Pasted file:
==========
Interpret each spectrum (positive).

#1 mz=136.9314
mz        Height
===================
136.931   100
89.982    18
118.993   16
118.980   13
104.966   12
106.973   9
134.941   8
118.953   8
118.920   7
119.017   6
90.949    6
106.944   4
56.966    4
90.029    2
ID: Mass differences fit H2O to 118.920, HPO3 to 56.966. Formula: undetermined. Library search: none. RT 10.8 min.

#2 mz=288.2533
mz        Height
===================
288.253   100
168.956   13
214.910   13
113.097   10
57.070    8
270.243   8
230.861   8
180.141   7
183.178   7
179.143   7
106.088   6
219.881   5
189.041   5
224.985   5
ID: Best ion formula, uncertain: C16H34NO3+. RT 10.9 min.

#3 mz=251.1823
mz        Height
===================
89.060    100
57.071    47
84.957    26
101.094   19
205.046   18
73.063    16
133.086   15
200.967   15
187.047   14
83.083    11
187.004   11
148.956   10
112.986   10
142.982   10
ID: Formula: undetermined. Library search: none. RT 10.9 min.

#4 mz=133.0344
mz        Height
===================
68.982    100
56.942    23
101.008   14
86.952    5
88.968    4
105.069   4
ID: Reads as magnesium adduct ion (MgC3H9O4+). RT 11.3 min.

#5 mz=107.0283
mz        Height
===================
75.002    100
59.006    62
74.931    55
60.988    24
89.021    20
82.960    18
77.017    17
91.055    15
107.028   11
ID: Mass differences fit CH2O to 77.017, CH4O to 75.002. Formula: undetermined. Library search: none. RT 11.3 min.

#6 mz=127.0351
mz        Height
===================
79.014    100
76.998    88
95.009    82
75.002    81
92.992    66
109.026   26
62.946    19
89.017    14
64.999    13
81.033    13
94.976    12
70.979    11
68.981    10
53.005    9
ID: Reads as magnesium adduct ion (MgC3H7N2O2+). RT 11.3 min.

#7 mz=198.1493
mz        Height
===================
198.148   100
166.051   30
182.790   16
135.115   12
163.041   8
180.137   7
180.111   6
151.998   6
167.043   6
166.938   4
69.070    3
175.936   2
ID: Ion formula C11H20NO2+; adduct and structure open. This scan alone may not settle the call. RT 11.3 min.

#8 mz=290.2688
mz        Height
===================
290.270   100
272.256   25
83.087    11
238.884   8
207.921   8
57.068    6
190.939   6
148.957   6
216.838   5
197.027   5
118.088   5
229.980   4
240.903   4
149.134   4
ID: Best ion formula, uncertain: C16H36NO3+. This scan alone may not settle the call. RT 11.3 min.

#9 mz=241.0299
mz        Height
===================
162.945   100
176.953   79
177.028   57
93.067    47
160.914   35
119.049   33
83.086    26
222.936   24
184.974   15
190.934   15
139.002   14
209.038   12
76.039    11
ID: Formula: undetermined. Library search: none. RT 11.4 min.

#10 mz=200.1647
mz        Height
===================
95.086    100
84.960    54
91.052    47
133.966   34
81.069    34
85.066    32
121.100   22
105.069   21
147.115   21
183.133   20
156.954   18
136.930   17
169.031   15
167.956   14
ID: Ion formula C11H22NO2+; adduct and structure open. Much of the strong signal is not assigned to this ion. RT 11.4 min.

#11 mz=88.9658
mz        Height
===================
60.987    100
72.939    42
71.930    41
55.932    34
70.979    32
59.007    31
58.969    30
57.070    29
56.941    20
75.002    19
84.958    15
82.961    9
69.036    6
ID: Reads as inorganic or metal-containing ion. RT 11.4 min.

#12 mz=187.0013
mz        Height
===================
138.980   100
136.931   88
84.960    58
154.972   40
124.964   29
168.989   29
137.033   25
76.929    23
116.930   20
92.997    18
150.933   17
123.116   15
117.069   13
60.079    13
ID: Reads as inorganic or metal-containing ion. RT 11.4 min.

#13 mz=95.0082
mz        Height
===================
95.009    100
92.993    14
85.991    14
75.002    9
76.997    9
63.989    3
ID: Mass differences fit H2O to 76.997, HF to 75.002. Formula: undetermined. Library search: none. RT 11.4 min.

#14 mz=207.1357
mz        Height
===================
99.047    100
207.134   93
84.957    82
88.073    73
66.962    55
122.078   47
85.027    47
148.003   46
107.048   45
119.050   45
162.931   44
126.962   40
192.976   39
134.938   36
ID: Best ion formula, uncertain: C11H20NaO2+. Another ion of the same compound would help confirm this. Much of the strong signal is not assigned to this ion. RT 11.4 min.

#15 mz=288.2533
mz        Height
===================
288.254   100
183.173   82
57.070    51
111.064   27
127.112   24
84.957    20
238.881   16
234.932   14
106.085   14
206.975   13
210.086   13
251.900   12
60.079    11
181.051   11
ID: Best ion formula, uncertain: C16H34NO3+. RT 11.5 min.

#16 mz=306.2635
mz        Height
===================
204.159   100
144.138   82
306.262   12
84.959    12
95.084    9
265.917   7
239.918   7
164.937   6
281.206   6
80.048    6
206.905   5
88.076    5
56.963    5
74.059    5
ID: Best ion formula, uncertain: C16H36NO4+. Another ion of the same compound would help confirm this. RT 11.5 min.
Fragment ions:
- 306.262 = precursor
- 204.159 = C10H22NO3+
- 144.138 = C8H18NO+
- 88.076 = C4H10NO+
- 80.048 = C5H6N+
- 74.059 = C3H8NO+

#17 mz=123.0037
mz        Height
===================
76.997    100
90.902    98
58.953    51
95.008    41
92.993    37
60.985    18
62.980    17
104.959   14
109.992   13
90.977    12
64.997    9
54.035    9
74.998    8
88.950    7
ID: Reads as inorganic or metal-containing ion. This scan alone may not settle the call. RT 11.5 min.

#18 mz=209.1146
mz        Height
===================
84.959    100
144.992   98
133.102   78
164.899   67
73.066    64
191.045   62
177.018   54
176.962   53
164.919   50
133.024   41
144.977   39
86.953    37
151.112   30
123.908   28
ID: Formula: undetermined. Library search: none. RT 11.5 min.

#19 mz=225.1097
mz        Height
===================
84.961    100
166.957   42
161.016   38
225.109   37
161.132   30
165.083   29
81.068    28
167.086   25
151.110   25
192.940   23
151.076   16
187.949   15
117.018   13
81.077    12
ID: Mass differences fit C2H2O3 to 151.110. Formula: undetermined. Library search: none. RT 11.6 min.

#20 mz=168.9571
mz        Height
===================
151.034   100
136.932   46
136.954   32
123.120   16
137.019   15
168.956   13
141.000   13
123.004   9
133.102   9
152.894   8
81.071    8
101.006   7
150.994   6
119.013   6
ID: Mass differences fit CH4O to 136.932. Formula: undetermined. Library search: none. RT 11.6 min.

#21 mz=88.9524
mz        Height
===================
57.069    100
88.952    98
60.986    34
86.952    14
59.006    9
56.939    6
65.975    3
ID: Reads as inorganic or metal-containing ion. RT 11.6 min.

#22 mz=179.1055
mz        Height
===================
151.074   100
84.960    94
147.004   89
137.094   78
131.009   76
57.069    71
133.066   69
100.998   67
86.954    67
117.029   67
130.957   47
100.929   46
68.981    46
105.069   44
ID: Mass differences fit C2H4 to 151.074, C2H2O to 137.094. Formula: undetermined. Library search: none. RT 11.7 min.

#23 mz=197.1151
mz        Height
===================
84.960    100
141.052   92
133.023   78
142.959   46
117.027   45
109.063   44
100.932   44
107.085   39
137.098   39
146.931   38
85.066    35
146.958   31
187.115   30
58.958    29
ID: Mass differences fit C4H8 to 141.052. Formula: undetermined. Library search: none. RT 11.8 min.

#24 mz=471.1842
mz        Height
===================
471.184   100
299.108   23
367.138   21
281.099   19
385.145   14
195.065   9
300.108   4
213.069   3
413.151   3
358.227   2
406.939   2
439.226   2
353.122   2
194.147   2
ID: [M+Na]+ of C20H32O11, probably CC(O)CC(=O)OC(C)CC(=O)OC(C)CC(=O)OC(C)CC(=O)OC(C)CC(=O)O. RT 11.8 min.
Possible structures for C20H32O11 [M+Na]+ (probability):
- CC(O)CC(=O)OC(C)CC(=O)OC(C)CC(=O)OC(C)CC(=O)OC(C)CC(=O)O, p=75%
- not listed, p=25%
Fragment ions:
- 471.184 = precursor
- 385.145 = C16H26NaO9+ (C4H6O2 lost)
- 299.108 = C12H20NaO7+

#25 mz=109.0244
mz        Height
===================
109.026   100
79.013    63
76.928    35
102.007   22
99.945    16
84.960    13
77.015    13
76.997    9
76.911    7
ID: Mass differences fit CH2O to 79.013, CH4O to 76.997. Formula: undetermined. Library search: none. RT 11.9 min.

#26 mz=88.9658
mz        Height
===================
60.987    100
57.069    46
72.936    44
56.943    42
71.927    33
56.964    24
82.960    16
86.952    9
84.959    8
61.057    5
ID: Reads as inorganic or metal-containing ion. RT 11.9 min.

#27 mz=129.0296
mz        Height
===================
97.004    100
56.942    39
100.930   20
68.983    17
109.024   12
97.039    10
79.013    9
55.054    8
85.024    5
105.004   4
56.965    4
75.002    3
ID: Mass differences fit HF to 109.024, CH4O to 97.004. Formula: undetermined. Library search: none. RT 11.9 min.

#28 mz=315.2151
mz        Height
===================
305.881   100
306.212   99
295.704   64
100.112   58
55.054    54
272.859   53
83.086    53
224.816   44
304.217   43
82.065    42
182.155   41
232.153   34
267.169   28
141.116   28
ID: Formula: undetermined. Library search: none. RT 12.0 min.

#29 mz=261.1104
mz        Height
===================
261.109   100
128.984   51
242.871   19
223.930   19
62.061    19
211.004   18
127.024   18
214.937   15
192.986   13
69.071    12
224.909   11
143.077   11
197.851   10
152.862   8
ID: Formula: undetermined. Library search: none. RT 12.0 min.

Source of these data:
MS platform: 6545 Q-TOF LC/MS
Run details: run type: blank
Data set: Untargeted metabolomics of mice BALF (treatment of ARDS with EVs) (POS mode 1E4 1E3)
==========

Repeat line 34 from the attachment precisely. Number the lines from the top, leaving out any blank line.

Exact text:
219.881   5